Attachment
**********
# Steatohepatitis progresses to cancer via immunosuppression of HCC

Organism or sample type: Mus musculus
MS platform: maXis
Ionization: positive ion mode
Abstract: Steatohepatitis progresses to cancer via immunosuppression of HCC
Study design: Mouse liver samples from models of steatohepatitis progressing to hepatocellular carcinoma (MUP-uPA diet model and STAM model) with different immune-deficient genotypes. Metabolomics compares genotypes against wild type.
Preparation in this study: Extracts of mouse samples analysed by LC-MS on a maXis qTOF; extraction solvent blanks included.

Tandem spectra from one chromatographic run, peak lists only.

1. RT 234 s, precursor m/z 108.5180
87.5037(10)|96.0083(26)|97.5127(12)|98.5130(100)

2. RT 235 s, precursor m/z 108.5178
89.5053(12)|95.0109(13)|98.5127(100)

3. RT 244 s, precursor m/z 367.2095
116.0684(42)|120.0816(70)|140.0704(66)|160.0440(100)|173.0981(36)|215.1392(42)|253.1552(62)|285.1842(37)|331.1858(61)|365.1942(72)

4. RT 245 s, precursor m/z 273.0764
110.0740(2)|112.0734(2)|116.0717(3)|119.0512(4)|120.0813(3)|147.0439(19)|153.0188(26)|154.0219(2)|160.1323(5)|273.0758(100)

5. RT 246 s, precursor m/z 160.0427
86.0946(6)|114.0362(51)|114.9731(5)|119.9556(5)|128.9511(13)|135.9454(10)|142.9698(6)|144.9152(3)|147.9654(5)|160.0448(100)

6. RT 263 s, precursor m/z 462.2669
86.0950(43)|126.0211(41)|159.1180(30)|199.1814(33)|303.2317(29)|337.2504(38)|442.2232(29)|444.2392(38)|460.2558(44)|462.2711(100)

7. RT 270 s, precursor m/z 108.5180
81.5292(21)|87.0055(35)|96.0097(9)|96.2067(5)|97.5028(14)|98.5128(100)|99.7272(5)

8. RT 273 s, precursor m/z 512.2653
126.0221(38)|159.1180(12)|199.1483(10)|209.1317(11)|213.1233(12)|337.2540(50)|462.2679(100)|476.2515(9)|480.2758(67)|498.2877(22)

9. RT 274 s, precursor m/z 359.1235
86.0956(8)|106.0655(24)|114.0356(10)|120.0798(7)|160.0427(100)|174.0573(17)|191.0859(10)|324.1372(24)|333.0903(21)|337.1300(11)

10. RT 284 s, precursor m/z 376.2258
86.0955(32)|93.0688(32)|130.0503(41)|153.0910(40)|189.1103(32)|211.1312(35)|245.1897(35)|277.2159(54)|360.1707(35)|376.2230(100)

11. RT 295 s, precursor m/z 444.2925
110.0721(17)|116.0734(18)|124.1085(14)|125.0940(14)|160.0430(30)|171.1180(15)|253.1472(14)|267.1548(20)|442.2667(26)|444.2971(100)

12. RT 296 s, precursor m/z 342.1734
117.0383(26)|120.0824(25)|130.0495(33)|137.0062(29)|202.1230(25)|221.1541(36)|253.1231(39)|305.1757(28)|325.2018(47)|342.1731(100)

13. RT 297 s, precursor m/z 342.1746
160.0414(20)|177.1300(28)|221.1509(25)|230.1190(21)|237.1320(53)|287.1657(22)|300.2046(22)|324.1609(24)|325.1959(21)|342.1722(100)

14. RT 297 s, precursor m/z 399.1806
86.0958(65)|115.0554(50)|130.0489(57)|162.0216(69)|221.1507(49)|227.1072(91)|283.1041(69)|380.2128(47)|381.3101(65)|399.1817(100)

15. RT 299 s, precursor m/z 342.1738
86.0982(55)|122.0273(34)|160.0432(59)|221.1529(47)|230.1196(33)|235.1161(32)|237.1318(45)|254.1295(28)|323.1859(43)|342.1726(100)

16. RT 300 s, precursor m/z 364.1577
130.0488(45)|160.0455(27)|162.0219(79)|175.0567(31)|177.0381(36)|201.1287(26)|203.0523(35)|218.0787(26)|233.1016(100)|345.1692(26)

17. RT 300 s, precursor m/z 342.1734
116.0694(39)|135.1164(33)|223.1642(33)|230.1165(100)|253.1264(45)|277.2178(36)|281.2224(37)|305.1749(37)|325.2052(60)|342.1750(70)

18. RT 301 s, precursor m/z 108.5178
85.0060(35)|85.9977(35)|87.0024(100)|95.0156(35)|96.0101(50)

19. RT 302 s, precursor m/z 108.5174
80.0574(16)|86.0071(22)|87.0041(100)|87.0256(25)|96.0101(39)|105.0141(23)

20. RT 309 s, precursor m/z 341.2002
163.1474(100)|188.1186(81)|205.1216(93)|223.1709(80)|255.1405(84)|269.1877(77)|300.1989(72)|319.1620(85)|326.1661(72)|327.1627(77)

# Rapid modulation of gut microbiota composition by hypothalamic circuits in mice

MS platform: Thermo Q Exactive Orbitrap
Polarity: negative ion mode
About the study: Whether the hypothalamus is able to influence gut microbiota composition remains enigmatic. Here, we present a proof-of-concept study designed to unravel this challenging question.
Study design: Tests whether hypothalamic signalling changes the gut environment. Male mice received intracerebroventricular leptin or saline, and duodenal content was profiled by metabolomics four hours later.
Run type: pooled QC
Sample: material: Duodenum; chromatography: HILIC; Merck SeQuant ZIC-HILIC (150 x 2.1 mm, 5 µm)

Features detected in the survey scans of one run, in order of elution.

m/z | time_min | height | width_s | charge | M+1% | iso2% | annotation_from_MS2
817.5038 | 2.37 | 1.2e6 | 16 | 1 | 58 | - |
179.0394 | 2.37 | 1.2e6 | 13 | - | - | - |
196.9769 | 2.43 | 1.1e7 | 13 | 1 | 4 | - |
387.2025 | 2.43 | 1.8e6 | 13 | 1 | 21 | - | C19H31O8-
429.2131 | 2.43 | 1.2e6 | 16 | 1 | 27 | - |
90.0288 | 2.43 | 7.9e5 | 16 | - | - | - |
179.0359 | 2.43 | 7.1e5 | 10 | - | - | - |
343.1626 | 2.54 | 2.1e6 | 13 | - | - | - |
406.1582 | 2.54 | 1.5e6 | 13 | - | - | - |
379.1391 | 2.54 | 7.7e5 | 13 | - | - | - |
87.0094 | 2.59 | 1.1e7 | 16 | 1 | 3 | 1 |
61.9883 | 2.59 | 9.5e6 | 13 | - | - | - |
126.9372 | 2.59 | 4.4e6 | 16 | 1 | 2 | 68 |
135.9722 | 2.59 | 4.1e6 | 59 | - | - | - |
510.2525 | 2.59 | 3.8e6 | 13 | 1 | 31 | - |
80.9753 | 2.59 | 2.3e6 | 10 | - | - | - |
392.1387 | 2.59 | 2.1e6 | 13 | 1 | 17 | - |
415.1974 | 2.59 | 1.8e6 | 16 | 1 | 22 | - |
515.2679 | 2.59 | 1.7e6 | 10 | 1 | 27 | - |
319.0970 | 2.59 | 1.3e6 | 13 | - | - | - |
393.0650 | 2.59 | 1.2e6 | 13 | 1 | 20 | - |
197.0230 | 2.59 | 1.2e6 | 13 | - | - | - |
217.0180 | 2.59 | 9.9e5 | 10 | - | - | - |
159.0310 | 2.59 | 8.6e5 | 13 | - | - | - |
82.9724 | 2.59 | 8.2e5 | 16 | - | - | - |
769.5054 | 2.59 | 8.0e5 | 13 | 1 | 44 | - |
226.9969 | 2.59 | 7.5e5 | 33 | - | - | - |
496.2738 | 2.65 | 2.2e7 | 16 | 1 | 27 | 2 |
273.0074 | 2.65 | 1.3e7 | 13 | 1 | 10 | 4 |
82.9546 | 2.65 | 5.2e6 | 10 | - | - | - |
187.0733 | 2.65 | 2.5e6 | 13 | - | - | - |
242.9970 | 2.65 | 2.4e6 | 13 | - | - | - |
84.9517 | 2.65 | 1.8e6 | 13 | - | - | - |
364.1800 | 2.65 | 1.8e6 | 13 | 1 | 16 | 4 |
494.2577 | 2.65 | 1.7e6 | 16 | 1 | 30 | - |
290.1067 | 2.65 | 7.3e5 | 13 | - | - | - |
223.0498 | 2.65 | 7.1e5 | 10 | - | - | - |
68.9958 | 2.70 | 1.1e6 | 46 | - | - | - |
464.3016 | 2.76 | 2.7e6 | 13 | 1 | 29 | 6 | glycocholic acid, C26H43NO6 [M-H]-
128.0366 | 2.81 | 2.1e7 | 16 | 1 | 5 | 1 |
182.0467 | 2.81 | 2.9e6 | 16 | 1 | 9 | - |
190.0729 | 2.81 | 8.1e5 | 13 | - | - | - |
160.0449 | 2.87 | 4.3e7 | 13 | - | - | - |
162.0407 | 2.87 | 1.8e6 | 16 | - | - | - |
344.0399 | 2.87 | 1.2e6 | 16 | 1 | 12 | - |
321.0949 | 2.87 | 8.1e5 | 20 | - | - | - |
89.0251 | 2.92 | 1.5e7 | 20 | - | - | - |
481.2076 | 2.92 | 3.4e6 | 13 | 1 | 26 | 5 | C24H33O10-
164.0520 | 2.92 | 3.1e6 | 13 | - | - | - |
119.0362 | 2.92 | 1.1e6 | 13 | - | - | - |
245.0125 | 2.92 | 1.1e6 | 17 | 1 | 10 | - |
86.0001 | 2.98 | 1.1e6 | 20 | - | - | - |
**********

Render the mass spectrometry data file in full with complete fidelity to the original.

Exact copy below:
# Steatohepatitis progresses to cancer via immunosuppression of HCC

Organism or sample type: Mus musculus
MS platform: maXis
Ionization: positive ion mode
Abstract: Steatohepatitis progresses to cancer via immunosuppression of HCC
Study design: Mouse liver samples from models of steatohepatitis progressing to hepatocellular carcinoma (MUP-uPA diet model and STAM model) with different immune-deficient genotypes. Metabolomics compares genotypes against wild type.
Preparation in this study: Extracts of mouse samples analysed by LC-MS on a maXis qTOF; extraction solvent blanks included.

Tandem spectra from one chromatographic run, peak lists only.

1. RT 234 s, precursor m/z 108.5180
87.5037(10)|96.0083(26)|97.5127(12)|98.5130(100)

2. RT 235 s, precursor m/z 108.5178
89.5053(12)|95.0109(13)|98.5127(100)

3. RT 244 s, precursor m/z 367.2095
116.0684(42)|120.0816(70)|140.0704(66)|160.0440(100)|173.0981(36)|215.1392(42)|253.1552(62)|285.1842(37)|331.1858(61)|365.1942(72)

4. RT 245 s, precursor m/z 273.0764
110.0740(2)|112.0734(2)|116.0717(3)|119.0512(4)|120.0813(3)|147.0439(19)|153.0188(26)|154.0219(2)|160.1323(5)|273.0758(100)

5. RT 246 s, precursor m/z 160.0427
86.0946(6)|114.0362(51)|114.9731(5)|119.9556(5)|128.9511(13)|135.9454(10)|142.9698(6)|144.9152(3)|147.9654(5)|160.0448(100)

6. RT 263 s, precursor m/z 462.2669
86.0950(43)|126.0211(41)|159.1180(30)|199.1814(33)|303.2317(29)|337.2504(38)|442.2232(29)|444.2392(38)|460.2558(44)|462.2711(100)

7. RT 270 s, precursor m/z 108.5180
81.5292(21)|87.0055(35)|96.0097(9)|96.2067(5)|97.5028(14)|98.5128(100)|99.7272(5)

8. RT 273 s, precursor m/z 512.2653
126.0221(38)|159.1180(12)|199.1483(10)|209.1317(11)|213.1233(12)|337.2540(50)|462.2679(100)|476.2515(9)|480.2758(67)|498.2877(22)

9. RT 274 s, precursor m/z 359.1235
86.0956(8)|106.0655(24)|114.0356(10)|120.0798(7)|160.0427(100)|174.0573(17)|191.0859(10)|324.1372(24)|333.0903(21)|337.1300(11)

10. RT 284 s, precursor m/z 376.2258
86.0955(32)|93.0688(32)|130.0503(41)|153.0910(40)|189.1103(32)|211.1312(35)|245.1897(35)|277.2159(54)|360.1707(35)|376.2230(100)

11. RT 295 s, precursor m/z 444.2925
110.0721(17)|116.0734(18)|124.1085(14)|125.0940(14)|160.0430(30)|171.1180(15)|253.1472(14)|267.1548(20)|442.2667(26)|444.2971(100)

12. RT 296 s, precursor m/z 342.1734
117.0383(26)|120.0824(25)|130.0495(33)|137.0062(29)|202.1230(25)|221.1541(36)|253.1231(39)|305.1757(28)|325.2018(47)|342.1731(100)

13. RT 297 s, precursor m/z 342.1746
160.0414(20)|177.1300(28)|221.1509(25)|230.1190(21)|237.1320(53)|287.1657(22)|300.2046(22)|324.1609(24)|325.1959(21)|342.1722(100)

14. RT 297 s, precursor m/z 399.1806
86.0958(65)|115.0554(50)|130.0489(57)|162.0216(69)|221.1507(49)|227.1072(91)|283.1041(69)|380.2128(47)|381.3101(65)|399.1817(100)

15. RT 299 s, precursor m/z 342.1738
86.0982(55)|122.0273(34)|160.0432(59)|221.1529(47)|230.1196(33)|235.1161(32)|237.1318(45)|254.1295(28)|323.1859(43)|342.1726(100)

16. RT 300 s, precursor m/z 364.1577
130.0488(45)|160.0455(27)|162.0219(79)|175.0567(31)|177.0381(36)|201.1287(26)|203.0523(35)|218.0787(26)|233.1016(100)|345.1692(26)

17. RT 300 s, precursor m/z 342.1734
116.0694(39)|135.1164(33)|223.1642(33)|230.1165(100)|253.1264(45)|277.2178(36)|281.2224(37)|305.1749(37)|325.2052(60)|342.1750(70)

18. RT 301 s, precursor m/z 108.5178
85.0060(35)|85.9977(35)|87.0024(100)|95.0156(35)|96.0101(50)

19. RT 302 s, precursor m/z 108.5174
80.0574(16)|86.0071(22)|87.0041(100)|87.0256(25)|96.0101(39)|105.0141(23)

20. RT 309 s, precursor m/z 341.2002
163.1474(100)|188.1186(81)|205.1216(93)|223.1709(80)|255.1405(84)|269.1877(77)|300.1989(72)|319.1620(85)|326.1661(72)|327.1627(77)

# Rapid modulation of gut microbiota composition by hypothalamic circuits in mice

MS platform: Thermo Q Exactive Orbitrap
Polarity: negative ion mode
About the study: Whether the hypothalamus is able to influence gut microbiota composition remains enigmatic. Here, we present a proof-of-concept study designed to unravel this challenging question.
Study design: Tests whether hypothalamic signalling changes the gut environment. Male mice received intracerebroventricular leptin or saline, and duodenal content was profiled by metabolomics four hours later.
Run type: pooled QC
Sample: material: Duodenum; chromatography: HILIC; Merck SeQuant ZIC-HILIC (150 x 2.1 mm, 5 µm)

Features detected in the survey scans of one run, in order of elution.

m/z | time_min | height | width_s | charge | M+1% | iso2% | annotation_from_MS2
817.5038 | 2.37 | 1.2e6 | 16 | 1 | 58 | - |
179.0394 | 2.37 | 1.2e6 | 13 | - | - | - |
196.9769 | 2.43 | 1.1e7 | 13 | 1 | 4 | - |
387.2025 | 2.43 | 1.8e6 | 13 | 1 | 21 | - | C19H31O8-
429.2131 | 2.43 | 1.2e6 | 16 | 1 | 27 | - |
90.0288 | 2.43 | 7.9e5 | 16 | - | - | - |
179.0359 | 2.43 | 7.1e5 | 10 | - | - | - |
343.1626 | 2.54 | 2.1e6 | 13 | - | - | - |
406.1582 | 2.54 | 1.5e6 | 13 | - | - | - |
379.1391 | 2.54 | 7.7e5 | 13 | - | - | - |
87.0094 | 2.59 | 1.1e7 | 16 | 1 | 3 | 1 |
61.9883 | 2.59 | 9.5e6 | 13 | - | - | - |
126.9372 | 2.59 | 4.4e6 | 16 | 1 | 2 | 68 |
135.9722 | 2.59 | 4.1e6 | 59 | - | - | - |
510.2525 | 2.59 | 3.8e6 | 13 | 1 | 31 | - |
80.9753 | 2.59 | 2.3e6 | 10 | - | - | - |
392.1387 | 2.59 | 2.1e6 | 13 | 1 | 17 | - |
415.1974 | 2.59 | 1.8e6 | 16 | 1 | 22 | - |
515.2679 | 2.59 | 1.7e6 | 10 | 1 | 27 | - |
319.0970 | 2.59 | 1.3e6 | 13 | - | - | - |
393.0650 | 2.59 | 1.2e6 | 13 | 1 | 20 | - |
197.0230 | 2.59 | 1.2e6 | 13 | - | - | - |
217.0180 | 2.59 | 9.9e5 | 10 | - | - | - |
159.0310 | 2.59 | 8.6e5 | 13 | - | - | - |
82.9724 | 2.59 | 8.2e5 | 16 | - | - | - |
769.5054 | 2.59 | 8.0e5 | 13 | 1 | 44 | - |
226.9969 | 2.59 | 7.5e5 | 33 | - | - | - |
496.2738 | 2.65 | 2.2e7 | 16 | 1 | 27 | 2 |
273.0074 | 2.65 | 1.3e7 | 13 | 1 | 10 | 4 |
82.9546 | 2.65 | 5.2e6 | 10 | - | - | - |
187.0733 | 2.65 | 2.5e6 | 13 | - | - | - |
242.9970 | 2.65 | 2.4e6 | 13 | - | - | - |
84.9517 | 2.65 | 1.8e6 | 13 | - | - | - |
364.1800 | 2.65 | 1.8e6 | 13 | 1 | 16 | 4 |
494.2577 | 2.65 | 1.7e6 | 16 | 1 | 30 | - |
290.1067 | 2.65 | 7.3e5 | 13 | - | - | - |
223.0498 | 2.65 | 7.1e5 | 10 | - | - | - |
68.9958 | 2.70 | 1.1e6 | 46 | - | - | - |
464.3016 | 2.76 | 2.7e6 | 13 | 1 | 29 | 6 | glycocholic acid, C26H43NO6 [M-H]-
128.0366 | 2.81 | 2.1e7 | 16 | 1 | 5 | 1 |
182.0467 | 2.81 | 2.9e6 | 16 | 1 | 9 | - |
190.0729 | 2.81 | 8.1e5 | 13 | - | - | - |
160.0449 | 2.87 | 4.3e7 | 13 | - | - | - |
162.0407 | 2.87 | 1.8e6 | 16 | - | - | - |
344.0399 | 2.87 | 1.2e6 | 16 | 1 | 12 | - |
321.0949 | 2.87 | 8.1e5 | 20 | - | - | - |
89.0251 | 2.92 | 1.5e7 | 20 | - | - | - |
481.2076 | 2.92 | 3.4e6 | 13 | 1 | 26 | 5 | C24H33O10-
164.0520 | 2.92 | 3.1e6 | 13 | - | - | - |
119.0362 | 2.92 | 1.1e6 | 13 | - | - | - |
245.0125 | 2.92 | 1.1e6 | 17 | 1 | 10 | - |
86.0001 | 2.98 | 1.1e6 | 20 | - | - | - |